The one good thing that seems to have come out of lockdown is the number of top-quality new albums being released on a weekly basis. Phil Campbell and The Bastard Sons would no doubt have seen the irony in AC/DC releasing their comeback album the same day that the Welsh noise merchants release their latest opus ‘We’re The Bastards’. PCATBS have their own core-audience so they will be fine, and no doubt looking forward to cranking up ‘Power Up’ as much as the rest of us. Just missing out on a November 13th release date clash-from-hell by one week is Cornwall’s finest export since anything food-related; King Creature and their second album – ‘Set The World On Fire’. Had this one been overshadowed by Angus getting the band together again, then that would have been a criminal shame.
The PCATBS connection is strong with King Creature, for you might have caught the eight-legged beastie supporting The Bastards on their jaunt around these shores this time last year. A perfect match really; two powerful bands that go hell-bent for leather and play each gig like it was their last; with a smile on their face. ‘Set The World On Fire’ takes the early promise shown on debut album ‘Volume One’, adds the confidence that comes with relentless roadwork, and meshes it all together into one snarling, darker-than-shit eleven-track behemoth of an album.
First and foremost, ‘Set The World On Fire’ is a guitar-heavy album. The work from Matt Karl Vincent and fellow six-stringer Dave Evans is at times staggering. None of this turning-the-guitars-down malarkey that seems to have crept into a lot of modern rock albums. When the pair let fly with a mixture of incendiary solos and buzzsaw riffs (‘No Getting Out Alive’), the neck muscles do indeed get a good workout. But the pair also know how to build a song; the towering, emotional tour-de-force that is ‘Wisdom Told’ being the prime example of this. A gentle opening, little bursts of guitar fireworks here and there, simple non-fussy tones, beautiful, melodic playing, and a killer last few minutes where the interplay is magical. Very easy to picture this one fleshed out with extended solos when live gigs resume (be positive fuckers, for they will return).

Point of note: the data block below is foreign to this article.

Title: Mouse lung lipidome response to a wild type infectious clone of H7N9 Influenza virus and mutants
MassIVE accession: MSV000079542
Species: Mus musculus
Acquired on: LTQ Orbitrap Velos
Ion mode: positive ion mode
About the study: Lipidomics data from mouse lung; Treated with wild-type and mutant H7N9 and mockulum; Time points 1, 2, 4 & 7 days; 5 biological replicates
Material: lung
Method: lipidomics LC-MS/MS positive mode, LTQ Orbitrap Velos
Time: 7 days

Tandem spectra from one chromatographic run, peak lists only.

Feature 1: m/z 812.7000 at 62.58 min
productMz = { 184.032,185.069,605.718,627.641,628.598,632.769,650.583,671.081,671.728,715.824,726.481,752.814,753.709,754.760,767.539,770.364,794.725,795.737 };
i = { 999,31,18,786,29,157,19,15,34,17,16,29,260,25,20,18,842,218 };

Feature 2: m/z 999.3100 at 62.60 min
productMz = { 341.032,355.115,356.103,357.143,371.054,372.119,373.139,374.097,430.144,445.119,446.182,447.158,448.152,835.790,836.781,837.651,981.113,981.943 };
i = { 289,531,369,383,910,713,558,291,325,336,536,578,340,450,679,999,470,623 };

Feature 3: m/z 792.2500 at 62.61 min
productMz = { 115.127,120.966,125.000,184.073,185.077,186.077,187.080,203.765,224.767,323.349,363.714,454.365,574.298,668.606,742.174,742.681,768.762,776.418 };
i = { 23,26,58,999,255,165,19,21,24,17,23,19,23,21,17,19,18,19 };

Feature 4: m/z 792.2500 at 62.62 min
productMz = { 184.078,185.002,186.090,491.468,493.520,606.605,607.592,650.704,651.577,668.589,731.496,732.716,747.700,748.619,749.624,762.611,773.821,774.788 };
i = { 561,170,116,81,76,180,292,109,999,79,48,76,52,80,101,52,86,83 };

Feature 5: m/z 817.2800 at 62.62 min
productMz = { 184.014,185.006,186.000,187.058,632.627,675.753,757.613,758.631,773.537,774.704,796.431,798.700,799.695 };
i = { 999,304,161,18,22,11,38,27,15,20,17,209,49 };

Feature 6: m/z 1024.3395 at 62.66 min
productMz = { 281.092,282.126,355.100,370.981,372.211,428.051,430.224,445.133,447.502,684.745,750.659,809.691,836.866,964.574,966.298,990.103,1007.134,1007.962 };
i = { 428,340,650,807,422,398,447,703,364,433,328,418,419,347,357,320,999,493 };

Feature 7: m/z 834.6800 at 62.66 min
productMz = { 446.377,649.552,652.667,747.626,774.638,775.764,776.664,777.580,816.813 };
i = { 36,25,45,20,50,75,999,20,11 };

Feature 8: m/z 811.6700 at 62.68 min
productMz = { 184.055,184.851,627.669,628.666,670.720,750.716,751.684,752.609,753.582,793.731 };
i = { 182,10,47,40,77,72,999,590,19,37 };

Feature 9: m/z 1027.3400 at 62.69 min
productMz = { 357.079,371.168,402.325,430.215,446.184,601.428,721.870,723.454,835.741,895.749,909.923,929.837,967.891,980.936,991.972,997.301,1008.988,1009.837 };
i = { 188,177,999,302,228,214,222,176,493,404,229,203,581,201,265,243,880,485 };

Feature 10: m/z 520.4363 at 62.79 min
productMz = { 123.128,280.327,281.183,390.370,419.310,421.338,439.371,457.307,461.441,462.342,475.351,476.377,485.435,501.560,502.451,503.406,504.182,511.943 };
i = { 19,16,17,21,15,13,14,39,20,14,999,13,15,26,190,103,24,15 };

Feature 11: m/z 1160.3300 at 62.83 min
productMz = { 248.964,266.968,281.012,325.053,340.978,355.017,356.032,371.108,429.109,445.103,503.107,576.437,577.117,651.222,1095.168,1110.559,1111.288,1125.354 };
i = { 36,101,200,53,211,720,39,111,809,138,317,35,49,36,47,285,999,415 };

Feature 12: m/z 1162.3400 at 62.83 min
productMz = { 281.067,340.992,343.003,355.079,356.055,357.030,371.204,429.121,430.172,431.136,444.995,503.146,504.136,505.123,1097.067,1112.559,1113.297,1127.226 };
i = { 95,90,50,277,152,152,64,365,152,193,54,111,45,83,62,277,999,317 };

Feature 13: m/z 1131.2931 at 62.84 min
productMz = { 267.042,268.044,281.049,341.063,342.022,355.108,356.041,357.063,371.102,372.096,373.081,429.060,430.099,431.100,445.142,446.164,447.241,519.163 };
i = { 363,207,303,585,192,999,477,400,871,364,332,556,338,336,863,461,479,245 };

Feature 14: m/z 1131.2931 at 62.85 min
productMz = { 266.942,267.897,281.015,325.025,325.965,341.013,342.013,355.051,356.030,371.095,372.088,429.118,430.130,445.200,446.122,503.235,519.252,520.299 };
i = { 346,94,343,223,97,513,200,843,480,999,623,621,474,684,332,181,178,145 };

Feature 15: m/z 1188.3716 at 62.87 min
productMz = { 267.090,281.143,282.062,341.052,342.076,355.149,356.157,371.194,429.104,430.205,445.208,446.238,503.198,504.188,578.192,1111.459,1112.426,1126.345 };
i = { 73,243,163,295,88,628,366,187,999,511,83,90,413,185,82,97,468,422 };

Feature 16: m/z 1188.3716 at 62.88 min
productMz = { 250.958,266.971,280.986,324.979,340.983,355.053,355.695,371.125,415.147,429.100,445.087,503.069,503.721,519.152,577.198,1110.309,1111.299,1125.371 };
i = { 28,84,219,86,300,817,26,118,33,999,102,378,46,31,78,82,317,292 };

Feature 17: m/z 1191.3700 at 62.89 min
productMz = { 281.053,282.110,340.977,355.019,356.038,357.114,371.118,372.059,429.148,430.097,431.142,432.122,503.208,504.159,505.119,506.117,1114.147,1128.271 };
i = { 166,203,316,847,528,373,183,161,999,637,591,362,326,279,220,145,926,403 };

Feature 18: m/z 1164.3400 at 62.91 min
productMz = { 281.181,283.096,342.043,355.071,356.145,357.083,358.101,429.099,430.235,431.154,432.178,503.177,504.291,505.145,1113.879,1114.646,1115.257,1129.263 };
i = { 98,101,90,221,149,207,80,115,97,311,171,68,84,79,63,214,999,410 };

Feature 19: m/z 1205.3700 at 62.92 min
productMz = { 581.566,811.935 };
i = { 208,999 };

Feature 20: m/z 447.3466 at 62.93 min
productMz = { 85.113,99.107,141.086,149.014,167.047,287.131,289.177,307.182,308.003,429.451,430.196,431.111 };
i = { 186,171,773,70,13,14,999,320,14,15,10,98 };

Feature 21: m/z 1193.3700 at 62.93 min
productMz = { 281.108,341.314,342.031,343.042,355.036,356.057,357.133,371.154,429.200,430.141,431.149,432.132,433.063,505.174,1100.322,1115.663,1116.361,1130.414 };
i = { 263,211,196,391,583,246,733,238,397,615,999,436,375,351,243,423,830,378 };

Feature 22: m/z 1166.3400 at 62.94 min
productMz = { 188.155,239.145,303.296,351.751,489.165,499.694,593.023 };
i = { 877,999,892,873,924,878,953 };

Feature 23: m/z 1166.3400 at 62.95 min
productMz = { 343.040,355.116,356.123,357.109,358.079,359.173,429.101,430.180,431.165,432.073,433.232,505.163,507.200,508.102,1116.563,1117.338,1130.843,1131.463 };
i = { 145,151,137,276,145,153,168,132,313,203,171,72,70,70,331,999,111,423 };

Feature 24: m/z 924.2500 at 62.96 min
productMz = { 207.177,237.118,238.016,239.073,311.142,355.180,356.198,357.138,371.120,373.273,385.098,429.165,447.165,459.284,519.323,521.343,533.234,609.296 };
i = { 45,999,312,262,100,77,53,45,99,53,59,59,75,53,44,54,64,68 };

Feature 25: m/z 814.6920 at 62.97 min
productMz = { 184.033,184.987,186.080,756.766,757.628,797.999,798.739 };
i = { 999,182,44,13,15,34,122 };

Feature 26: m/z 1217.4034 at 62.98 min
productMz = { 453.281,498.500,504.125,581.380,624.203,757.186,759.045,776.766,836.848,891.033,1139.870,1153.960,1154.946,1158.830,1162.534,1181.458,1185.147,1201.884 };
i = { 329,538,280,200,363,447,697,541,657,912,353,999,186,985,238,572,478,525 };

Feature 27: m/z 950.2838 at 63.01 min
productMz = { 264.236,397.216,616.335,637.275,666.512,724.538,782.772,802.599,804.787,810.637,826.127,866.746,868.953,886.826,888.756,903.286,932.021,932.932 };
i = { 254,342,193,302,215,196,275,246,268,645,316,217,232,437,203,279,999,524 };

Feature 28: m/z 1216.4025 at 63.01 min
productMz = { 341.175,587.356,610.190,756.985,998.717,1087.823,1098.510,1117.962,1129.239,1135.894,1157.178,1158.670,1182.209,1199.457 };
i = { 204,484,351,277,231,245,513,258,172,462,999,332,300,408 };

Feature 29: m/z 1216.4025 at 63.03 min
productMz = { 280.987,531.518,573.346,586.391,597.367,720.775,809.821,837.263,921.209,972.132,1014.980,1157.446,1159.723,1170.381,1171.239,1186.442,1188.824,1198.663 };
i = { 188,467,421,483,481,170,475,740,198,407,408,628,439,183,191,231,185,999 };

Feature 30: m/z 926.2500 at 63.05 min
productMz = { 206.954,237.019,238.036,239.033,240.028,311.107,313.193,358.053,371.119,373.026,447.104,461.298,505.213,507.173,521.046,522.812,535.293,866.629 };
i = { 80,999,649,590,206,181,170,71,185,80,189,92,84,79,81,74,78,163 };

Dave Kellaway is the man not only responsible for bringing some throbbing bottom-end to the party but also the gritty, authentic vocals that help make King Creature stand out from the pack. Continually changing it up, Kellaway, at times, sparks memories of Layne Staley (especially the almost spoken-word vocals on ‘Captive’ and ‘Wisdom Told’), in other places (‘The Storm’ and ‘I Quit’) maybe even a hint of Ivan Moody from 5FDP. His vocals have come on leaps and bounds over the last few years and show real growth. As does the songcraft from the band. The aforementioned ‘The Storm’ is a real growler of a track which sounds best played at maximum volume (although, watch out for the thunderstorm coming in as the song fades out, especially if it’s at ear-bleeding volumes). The song also includes a great lesson from drummer Jack Bassett on how to control the tempo, and steer the band forwards. ‘No Getting Out Alive’ is another example of the band’s growth in the song-writing department; the brief Buzzcocks-fuelled intro comes as a surprise, and the ‘punky’ vibe hangs around during the gang-vocals throughout. The center-piece on this album of constant surprises is the stop-you-in-your-tracks ‘Wisdom Told’. An easily relatable and powerful tribute to Fathers everywhere that will strike a chord with many. Following closely behind in the “stand-out” moments stake would be the all-guns-blazing trio of ‘Falling Down Again’, ‘The Storm’, and ‘I Quit’. Combined, the trio makes for a rocket-fuelled 15 minutes assault on the senses.
Available now through Marshall Records, purchase here.
Review – Dave
Live images – Rob Wilkins